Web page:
Discover the fort and bathhouse remains at Bearsden that give great insights into Roman civilisation
During the early 1970s, developers in Bearsden stumbled upon evidence of a Roman fort, part of which was a stone bathhouse now known as Bearsden Bathhouse.
It was one of a chain of forts on the Antonine Wall, and the discovery was so significant that the bathhouse was officially given World Heritage status in 2008.
The baths can be found 180m (200 yards) east along Roman Road from Bearsden Cross. A gate gives access to a marvellous example of the survival of ancient remains.
“When you visit the bathhouse, you have the opportunity to walk through the remains in the same way in which the Romans did, from room to room, which helps to understand how it worked,” says Dr Rebecca Jones, head of archaeology and world heritage at Historic Environment Scotland. “You can also see how the outflow from the bathhouse served to flush the toilet block.
“Much of the remains were quite slight – detectable during archaeological excavations but not necessarily easy to display,” she continues. “Whereas the bathhouse, being stone-built, was better preserved – the best bit is definitely on display!
“By walking around the site beyond the bathhouse you can get an idea of the layout of the fort. The fort platform is visible as a raised area in Bearsden, and the ground drops away on either side. Also, the road through Bearsden next to the bathhouse sits on top of the road that would have gone through the centre of the fort.”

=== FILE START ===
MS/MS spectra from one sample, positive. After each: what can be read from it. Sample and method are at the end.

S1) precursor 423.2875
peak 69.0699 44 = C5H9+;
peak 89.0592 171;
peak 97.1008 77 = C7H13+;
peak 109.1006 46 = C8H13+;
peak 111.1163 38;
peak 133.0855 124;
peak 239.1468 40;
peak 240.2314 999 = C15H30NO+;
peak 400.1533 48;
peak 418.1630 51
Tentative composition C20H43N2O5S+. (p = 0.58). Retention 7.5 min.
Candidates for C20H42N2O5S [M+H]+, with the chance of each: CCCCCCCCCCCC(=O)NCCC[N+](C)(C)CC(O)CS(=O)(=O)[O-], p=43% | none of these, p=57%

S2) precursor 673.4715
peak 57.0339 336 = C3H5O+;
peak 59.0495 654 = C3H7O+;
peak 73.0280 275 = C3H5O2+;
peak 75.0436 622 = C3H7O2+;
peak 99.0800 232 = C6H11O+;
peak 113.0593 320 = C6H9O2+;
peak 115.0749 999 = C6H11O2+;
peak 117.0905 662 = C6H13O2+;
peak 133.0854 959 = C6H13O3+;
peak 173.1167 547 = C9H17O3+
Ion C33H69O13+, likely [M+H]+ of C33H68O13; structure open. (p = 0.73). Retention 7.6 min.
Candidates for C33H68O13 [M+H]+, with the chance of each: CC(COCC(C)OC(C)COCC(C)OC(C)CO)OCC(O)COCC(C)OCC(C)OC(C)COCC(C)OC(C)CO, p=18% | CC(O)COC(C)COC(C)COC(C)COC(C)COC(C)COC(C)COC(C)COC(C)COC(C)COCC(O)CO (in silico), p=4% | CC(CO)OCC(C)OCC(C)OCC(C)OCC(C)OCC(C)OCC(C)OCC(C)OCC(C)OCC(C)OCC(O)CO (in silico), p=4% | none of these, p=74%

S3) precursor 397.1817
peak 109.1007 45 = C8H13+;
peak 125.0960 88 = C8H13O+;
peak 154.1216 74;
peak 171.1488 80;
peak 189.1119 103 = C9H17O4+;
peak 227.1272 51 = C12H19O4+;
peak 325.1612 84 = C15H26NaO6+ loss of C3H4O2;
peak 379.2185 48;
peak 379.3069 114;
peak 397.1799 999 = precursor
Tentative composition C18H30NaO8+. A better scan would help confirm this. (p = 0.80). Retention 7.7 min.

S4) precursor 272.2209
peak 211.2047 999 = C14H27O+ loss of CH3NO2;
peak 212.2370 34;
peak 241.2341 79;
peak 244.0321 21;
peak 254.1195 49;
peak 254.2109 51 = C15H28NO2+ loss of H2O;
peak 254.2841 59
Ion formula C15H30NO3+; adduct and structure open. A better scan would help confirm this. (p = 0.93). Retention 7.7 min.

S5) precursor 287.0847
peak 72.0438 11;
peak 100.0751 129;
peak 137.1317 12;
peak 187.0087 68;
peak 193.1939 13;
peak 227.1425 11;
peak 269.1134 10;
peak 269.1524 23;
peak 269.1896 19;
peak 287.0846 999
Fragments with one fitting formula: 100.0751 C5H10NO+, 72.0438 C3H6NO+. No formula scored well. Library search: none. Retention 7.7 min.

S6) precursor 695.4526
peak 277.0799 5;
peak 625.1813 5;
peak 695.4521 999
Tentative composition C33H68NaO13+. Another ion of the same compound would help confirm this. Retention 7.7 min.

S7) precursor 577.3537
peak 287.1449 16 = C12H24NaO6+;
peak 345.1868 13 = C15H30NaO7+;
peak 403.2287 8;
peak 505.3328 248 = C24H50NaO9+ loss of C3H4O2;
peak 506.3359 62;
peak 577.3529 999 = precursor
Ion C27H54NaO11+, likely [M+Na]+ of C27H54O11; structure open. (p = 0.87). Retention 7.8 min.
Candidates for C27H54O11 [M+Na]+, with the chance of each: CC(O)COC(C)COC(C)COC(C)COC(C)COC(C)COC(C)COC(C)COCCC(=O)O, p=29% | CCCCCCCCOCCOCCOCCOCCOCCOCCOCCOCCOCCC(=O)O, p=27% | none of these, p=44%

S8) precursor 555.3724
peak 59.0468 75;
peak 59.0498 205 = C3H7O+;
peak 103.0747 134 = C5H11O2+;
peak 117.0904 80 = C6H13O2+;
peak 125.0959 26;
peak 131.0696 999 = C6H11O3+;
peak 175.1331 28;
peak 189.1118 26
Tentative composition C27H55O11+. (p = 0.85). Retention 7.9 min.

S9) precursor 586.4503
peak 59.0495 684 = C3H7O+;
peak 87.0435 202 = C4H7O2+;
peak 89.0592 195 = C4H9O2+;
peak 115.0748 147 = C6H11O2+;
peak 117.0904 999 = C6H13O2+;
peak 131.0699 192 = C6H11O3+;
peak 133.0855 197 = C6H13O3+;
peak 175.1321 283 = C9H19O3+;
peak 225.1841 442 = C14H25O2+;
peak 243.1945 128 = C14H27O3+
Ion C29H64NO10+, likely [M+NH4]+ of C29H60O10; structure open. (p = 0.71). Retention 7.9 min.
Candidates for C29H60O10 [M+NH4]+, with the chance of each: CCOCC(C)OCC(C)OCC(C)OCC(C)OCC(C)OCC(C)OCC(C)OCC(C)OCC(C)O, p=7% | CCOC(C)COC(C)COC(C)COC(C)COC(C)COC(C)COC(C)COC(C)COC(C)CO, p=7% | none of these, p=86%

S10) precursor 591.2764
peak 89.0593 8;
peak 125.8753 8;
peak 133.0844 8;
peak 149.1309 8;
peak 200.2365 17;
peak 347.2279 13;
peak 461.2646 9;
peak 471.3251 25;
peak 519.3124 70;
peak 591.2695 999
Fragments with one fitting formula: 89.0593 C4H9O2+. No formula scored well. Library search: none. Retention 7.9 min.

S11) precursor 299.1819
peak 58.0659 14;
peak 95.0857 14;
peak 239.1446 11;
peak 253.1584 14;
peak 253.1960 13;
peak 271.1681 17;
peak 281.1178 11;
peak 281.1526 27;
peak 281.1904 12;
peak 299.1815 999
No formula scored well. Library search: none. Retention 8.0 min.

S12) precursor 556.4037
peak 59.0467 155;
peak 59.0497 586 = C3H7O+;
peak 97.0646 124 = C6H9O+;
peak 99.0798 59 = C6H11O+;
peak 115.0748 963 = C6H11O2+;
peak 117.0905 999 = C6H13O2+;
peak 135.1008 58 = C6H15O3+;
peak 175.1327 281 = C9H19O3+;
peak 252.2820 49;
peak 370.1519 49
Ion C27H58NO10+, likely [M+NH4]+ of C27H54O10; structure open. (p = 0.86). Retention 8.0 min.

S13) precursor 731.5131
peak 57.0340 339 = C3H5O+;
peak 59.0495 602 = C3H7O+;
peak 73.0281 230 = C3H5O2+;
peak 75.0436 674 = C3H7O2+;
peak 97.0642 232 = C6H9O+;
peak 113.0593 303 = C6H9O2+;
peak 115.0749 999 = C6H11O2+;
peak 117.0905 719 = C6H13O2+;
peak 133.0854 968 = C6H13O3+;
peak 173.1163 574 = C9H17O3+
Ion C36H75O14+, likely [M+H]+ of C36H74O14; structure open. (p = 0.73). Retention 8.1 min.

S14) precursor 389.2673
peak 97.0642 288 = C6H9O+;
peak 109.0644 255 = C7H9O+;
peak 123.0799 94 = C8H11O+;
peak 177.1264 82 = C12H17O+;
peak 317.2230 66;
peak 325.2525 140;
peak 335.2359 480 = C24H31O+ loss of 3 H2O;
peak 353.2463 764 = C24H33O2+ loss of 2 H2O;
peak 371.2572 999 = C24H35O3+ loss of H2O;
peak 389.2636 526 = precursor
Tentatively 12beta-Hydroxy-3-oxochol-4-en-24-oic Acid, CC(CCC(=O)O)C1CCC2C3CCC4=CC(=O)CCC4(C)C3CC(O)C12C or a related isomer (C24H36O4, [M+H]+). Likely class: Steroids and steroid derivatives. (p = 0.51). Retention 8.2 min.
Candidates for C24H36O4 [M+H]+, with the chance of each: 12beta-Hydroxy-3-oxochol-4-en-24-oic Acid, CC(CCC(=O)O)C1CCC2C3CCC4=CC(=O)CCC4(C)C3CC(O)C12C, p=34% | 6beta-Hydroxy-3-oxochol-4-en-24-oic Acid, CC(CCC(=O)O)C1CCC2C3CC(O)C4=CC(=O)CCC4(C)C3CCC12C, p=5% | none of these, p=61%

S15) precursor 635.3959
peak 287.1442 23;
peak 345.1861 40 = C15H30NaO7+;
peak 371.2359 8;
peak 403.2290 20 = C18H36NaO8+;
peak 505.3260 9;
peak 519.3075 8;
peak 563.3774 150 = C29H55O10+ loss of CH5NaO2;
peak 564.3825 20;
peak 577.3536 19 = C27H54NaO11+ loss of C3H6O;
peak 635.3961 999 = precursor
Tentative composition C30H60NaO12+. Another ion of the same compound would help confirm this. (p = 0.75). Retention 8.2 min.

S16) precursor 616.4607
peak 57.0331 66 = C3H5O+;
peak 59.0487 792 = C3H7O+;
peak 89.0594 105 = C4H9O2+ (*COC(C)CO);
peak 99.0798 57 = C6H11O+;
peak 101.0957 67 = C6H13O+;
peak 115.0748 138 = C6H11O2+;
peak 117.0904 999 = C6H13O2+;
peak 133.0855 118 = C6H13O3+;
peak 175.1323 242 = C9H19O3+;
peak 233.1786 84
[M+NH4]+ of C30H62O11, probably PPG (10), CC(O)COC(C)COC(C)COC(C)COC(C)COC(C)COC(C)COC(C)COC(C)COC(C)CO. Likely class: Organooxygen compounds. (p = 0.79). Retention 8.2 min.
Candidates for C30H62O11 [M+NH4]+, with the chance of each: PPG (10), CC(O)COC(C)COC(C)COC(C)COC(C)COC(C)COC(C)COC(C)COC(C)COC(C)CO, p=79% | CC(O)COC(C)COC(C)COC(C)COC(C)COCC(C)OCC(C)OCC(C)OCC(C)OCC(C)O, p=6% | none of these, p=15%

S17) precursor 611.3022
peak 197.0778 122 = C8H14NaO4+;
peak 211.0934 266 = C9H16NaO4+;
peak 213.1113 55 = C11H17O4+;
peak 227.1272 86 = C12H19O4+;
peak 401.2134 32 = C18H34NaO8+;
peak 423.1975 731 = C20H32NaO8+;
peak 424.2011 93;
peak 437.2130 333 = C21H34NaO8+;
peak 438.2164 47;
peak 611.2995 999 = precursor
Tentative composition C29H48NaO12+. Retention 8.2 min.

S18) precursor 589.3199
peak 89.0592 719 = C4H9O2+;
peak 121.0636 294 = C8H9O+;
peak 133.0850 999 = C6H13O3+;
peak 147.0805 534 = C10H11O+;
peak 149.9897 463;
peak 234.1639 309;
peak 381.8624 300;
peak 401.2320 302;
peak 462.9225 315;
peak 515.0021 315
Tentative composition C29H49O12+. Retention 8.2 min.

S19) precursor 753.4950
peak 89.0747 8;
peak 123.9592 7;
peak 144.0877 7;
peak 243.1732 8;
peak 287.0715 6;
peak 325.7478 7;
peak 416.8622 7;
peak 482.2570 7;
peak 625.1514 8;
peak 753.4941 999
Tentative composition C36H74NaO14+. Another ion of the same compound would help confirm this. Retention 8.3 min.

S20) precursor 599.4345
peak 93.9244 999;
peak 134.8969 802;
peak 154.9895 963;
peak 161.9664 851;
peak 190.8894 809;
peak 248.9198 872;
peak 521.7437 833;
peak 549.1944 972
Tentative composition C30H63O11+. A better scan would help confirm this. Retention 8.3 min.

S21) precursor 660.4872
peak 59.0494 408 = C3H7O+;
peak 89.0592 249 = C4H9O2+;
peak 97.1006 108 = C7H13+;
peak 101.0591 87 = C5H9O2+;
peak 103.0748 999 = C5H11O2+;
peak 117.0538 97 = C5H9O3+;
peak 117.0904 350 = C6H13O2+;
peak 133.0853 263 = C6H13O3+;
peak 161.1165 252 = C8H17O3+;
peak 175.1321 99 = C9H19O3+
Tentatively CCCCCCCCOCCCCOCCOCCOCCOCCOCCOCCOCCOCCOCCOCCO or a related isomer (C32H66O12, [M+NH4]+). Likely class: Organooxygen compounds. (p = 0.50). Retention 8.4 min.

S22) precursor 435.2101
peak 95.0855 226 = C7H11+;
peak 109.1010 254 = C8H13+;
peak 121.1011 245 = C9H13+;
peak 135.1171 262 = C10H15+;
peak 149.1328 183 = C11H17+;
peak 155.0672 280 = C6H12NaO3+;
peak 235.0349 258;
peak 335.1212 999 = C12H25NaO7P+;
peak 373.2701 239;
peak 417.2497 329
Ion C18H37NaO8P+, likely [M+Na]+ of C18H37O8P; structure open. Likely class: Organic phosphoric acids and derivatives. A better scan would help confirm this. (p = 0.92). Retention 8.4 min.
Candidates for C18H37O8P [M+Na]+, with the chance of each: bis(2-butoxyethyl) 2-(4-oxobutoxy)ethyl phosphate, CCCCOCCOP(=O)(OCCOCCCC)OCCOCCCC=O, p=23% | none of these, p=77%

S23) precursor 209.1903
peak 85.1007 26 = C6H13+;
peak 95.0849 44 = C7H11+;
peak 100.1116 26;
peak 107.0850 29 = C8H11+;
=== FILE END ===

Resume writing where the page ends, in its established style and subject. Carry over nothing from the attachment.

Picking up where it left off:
The fort in Bearsden isn’t the only part of the Antonine Wall to have been excavated.
“Sites along the wall have been researched or excavated at different times,” continues Dr Jones, “so much of what you can see depends on the management that was adopted at the time.
“For Bearsden, we are fortunate that the bathhouse was taken into care and presented for the public in the 1980s, so much is down to timing.”
Professor David Breeze is an acknowledged expert on Romans and the Roman army, and one of the highlights of his career was taking part in the excavation. He’s keen to point out the significance of the Beardsen excavations, from both a historical and professional perspective.
“The excavation of a considerable part of the Roman fort and the bath-house at Bearsden was both the most exciting and challenging excavation of my career,” he says. “It is rare to be able to examine so much of a Roman fort, and to find, excavate, consolidate, landscape and interpret the bath-house for public viewing was quite extraordinary.”
For more information about Bearsden Bathhouse (CLICK HERE)